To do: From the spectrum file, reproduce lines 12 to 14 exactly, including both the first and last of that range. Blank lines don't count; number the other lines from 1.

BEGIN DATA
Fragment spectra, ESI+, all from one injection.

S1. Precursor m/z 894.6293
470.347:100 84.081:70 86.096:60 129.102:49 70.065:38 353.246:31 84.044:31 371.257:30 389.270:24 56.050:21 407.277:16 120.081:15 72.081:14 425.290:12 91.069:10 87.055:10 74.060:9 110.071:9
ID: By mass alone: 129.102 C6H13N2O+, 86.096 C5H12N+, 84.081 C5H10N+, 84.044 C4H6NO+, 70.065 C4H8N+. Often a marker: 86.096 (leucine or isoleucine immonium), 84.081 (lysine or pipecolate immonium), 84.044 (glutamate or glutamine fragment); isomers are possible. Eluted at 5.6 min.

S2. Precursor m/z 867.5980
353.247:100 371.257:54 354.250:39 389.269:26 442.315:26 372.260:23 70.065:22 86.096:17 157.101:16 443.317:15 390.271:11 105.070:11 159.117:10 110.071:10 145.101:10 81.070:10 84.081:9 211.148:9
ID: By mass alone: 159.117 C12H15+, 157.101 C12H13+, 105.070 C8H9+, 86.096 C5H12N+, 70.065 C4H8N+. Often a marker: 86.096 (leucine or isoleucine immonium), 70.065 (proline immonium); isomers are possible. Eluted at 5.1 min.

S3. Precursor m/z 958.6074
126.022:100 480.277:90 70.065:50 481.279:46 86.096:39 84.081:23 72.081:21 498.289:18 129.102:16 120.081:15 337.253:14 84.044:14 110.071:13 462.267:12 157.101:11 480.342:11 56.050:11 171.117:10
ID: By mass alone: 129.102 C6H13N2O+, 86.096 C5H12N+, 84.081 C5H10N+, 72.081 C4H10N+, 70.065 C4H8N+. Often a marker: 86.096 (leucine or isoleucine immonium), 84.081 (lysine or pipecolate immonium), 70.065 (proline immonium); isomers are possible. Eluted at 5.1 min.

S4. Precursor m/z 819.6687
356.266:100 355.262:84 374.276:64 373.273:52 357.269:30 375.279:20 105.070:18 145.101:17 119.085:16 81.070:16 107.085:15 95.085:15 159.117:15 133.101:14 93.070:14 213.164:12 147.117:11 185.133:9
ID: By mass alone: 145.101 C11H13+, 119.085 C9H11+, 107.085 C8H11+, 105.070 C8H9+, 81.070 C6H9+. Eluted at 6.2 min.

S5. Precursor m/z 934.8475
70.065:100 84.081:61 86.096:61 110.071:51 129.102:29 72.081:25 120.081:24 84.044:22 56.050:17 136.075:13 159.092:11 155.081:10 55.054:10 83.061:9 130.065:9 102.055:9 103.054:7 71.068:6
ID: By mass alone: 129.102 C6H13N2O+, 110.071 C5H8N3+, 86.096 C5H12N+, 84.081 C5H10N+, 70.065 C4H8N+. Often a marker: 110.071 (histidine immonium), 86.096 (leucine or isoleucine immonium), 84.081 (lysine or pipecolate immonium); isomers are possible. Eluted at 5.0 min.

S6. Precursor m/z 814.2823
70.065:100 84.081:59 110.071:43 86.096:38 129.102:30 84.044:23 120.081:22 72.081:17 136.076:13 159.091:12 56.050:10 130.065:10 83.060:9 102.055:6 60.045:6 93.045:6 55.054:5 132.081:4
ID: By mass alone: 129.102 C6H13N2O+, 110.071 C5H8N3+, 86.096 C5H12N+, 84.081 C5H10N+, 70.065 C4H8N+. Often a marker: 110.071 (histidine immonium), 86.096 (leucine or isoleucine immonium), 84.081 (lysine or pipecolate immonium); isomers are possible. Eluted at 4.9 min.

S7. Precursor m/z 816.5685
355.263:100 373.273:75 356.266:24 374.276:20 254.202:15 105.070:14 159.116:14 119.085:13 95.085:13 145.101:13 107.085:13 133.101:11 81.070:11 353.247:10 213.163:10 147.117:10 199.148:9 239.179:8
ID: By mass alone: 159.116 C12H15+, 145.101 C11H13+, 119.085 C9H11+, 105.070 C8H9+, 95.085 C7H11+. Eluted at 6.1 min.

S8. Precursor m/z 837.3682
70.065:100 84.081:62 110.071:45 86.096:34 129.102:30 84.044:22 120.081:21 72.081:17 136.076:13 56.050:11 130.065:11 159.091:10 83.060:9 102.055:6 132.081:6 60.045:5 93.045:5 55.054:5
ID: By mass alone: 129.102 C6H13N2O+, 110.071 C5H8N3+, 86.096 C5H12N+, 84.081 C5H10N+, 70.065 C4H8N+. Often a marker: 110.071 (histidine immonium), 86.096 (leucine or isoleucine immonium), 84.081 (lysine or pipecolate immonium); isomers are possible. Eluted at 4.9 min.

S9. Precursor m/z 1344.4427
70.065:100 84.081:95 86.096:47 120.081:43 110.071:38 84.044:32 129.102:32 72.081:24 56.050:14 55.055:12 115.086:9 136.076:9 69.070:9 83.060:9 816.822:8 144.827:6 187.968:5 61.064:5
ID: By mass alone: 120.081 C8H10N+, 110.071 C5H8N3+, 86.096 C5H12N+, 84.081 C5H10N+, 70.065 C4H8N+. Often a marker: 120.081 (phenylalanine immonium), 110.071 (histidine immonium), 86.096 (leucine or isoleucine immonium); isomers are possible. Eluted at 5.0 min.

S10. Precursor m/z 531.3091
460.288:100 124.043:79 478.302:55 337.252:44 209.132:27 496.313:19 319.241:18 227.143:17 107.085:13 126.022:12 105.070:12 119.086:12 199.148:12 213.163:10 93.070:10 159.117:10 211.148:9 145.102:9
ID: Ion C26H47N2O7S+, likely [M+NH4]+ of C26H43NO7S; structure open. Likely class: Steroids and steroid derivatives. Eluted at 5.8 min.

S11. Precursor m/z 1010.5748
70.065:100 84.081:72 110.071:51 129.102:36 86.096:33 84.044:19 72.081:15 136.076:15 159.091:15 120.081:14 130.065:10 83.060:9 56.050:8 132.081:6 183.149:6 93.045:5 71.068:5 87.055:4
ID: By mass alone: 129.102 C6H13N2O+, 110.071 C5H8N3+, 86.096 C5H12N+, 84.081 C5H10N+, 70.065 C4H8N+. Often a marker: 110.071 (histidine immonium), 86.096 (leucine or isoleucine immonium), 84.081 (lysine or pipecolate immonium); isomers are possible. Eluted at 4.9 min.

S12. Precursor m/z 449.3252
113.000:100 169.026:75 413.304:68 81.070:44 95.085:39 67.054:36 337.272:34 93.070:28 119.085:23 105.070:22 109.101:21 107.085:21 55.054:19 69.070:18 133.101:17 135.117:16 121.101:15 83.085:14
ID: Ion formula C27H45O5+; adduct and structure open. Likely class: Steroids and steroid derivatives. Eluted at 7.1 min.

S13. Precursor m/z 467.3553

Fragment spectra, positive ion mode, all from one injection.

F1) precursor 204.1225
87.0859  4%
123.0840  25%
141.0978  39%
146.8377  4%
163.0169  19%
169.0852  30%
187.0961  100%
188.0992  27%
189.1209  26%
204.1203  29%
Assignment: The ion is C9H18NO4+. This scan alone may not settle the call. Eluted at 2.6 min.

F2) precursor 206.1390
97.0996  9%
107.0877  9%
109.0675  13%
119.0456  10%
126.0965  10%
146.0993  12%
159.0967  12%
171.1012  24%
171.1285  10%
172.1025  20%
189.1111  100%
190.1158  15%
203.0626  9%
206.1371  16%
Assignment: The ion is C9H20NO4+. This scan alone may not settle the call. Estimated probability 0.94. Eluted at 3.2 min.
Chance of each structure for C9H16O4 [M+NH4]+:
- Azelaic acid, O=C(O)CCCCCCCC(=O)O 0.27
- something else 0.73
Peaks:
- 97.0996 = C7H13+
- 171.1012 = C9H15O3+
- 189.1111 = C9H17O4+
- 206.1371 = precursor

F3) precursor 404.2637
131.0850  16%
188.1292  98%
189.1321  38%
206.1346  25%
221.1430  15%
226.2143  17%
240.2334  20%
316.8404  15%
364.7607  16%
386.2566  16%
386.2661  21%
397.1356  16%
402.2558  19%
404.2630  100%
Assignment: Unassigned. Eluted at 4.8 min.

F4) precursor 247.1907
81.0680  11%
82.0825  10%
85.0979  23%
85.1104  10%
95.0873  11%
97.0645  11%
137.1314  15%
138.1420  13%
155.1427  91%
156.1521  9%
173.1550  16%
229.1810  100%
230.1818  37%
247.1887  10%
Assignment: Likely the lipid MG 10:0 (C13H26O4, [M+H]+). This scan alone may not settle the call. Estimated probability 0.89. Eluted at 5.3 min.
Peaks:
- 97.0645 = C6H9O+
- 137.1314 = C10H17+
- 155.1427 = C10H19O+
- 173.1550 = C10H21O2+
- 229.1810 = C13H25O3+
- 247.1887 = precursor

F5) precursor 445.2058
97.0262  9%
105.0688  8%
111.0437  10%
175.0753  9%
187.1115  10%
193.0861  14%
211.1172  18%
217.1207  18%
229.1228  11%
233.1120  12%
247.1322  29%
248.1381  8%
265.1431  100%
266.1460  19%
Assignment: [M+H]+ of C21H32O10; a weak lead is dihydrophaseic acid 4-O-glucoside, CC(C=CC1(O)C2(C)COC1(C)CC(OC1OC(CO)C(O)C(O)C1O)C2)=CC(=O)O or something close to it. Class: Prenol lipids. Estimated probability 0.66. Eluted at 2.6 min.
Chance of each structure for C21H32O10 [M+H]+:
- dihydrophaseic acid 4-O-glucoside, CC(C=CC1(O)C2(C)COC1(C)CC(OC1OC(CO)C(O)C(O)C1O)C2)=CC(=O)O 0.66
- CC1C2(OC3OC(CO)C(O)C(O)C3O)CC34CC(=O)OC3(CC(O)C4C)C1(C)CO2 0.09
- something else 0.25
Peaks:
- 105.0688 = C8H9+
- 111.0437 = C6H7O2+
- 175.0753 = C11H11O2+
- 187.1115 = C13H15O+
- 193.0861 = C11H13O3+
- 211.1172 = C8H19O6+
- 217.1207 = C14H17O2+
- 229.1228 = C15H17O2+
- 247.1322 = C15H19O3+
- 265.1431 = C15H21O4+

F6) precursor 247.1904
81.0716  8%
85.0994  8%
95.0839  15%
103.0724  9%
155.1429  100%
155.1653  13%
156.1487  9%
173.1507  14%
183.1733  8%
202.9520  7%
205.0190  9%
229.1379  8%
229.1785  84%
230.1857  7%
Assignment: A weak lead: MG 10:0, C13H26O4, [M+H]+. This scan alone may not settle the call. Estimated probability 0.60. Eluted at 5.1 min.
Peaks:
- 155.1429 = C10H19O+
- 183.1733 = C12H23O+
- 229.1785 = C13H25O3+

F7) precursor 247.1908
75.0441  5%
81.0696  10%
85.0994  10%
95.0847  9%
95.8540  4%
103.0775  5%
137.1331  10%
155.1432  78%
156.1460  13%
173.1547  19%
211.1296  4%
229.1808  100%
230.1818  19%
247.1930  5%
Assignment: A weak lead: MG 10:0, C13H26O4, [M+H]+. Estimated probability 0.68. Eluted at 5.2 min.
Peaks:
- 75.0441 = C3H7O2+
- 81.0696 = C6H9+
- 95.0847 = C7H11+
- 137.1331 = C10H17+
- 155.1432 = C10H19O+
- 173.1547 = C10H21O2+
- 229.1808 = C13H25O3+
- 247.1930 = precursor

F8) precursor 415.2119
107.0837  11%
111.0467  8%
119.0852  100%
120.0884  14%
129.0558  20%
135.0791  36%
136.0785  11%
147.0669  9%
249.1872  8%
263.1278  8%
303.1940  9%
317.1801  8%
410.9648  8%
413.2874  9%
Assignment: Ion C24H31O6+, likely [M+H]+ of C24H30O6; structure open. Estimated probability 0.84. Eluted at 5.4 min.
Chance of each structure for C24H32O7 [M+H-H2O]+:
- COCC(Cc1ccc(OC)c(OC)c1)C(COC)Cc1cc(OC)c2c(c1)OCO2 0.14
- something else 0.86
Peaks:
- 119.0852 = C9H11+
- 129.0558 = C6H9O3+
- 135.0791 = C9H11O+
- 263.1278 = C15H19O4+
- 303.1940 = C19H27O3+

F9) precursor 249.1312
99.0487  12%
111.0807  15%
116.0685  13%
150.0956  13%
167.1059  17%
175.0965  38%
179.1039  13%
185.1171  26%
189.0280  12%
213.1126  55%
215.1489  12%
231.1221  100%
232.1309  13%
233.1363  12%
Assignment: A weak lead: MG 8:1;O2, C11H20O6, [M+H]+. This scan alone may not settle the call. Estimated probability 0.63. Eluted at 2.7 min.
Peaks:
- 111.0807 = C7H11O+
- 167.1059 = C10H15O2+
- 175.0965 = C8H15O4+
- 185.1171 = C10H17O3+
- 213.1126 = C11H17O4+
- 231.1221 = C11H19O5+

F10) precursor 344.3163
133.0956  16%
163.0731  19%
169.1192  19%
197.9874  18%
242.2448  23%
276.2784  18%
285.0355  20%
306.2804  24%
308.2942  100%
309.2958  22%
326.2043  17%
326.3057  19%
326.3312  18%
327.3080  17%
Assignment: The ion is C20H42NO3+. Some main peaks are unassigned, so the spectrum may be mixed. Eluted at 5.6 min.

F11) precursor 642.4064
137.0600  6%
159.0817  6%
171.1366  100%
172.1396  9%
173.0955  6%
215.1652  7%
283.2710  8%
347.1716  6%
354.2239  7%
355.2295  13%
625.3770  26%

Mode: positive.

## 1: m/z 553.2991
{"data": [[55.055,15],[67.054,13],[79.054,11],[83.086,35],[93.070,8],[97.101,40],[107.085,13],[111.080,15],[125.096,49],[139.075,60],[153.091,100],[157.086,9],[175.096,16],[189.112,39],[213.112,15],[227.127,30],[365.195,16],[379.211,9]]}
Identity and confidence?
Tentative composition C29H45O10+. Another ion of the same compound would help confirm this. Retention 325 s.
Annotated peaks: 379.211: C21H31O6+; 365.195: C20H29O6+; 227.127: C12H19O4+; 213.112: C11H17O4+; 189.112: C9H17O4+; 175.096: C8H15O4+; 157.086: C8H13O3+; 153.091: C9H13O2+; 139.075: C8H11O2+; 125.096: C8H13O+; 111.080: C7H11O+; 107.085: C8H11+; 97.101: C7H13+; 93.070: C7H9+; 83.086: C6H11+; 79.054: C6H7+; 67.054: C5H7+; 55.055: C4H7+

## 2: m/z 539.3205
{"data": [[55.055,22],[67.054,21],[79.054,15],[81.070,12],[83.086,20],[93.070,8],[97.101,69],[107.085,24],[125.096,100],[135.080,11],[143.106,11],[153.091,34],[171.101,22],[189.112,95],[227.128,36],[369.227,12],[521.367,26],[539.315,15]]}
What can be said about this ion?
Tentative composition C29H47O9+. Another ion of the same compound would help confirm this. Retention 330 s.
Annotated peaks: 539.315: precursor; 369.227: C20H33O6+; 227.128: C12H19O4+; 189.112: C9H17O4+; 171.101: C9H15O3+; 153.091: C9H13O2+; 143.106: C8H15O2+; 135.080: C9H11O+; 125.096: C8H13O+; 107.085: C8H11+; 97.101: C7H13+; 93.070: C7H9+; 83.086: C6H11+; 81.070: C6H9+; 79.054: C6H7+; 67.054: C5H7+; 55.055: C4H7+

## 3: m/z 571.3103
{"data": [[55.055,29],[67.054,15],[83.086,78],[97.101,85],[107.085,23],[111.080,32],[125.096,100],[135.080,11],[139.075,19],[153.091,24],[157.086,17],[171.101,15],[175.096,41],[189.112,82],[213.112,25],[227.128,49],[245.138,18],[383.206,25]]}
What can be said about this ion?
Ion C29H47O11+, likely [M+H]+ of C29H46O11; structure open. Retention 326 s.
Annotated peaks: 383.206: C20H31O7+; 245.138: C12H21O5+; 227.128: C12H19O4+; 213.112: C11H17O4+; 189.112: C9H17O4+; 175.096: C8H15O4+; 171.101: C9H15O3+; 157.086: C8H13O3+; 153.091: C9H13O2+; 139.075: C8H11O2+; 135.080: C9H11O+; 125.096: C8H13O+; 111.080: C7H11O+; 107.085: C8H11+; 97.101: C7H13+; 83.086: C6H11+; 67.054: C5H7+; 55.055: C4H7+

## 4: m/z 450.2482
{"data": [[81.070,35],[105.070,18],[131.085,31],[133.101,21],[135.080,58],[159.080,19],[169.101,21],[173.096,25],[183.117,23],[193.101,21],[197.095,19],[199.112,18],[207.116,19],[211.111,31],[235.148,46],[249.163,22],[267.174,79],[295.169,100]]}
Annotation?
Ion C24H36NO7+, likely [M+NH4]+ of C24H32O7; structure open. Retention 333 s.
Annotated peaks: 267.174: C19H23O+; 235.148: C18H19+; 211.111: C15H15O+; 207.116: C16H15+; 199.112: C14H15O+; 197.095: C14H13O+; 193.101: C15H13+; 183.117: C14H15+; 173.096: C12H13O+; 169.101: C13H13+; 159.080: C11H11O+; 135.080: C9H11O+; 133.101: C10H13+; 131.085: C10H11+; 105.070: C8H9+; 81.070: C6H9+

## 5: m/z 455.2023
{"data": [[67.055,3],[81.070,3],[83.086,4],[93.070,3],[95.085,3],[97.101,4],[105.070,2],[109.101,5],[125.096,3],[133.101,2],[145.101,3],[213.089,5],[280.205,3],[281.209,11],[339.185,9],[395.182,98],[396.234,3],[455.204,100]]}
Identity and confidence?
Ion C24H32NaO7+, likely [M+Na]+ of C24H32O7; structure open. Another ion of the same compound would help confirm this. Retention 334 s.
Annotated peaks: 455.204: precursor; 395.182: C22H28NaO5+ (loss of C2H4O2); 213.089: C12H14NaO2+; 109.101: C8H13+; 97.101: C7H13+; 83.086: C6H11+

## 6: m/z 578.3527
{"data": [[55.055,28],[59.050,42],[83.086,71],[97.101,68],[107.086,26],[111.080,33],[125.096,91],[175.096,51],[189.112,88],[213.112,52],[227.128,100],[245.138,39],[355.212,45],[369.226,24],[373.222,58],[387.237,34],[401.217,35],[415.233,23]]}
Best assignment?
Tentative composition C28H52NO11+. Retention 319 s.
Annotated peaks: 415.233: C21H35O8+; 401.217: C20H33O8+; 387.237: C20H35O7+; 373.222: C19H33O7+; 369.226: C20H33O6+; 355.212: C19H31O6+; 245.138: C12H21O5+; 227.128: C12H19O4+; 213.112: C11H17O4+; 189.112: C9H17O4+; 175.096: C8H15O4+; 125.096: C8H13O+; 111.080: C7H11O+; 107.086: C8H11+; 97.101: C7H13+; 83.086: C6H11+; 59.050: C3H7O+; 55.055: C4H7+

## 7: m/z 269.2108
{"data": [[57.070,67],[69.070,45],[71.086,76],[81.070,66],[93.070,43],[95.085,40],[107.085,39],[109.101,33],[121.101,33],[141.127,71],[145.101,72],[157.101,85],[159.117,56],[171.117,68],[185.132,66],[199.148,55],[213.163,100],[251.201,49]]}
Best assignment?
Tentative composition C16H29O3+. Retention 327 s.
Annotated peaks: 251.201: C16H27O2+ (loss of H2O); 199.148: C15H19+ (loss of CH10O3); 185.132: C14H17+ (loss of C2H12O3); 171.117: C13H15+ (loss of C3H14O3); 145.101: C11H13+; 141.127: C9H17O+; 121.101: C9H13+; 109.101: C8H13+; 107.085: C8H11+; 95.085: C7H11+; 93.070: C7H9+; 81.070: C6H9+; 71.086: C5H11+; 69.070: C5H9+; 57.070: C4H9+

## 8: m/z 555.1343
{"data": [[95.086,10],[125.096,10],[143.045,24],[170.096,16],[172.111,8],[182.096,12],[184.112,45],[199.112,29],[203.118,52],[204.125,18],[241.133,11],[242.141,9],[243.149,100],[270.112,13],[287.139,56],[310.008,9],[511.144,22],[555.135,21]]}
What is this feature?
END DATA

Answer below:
356.266:100 355.262:84 374.276:64 373.273:52 357.269:30 375.279:20 105.070:18 145.101:17 119.085:16 81.070:16 107.085:15 95.085:15 159.117:15 133.101:14 93.070:14 213.164:12 147.117:11 185.133:9
ID: By mass alone: 145.101 C11H13+, 119.085 C9H11+, 107.085 C8H11+, 105.070 C8H9+, 81.070 C6H9+. Eluted at 6.2 min.

S5. Precursor m/z 934.8475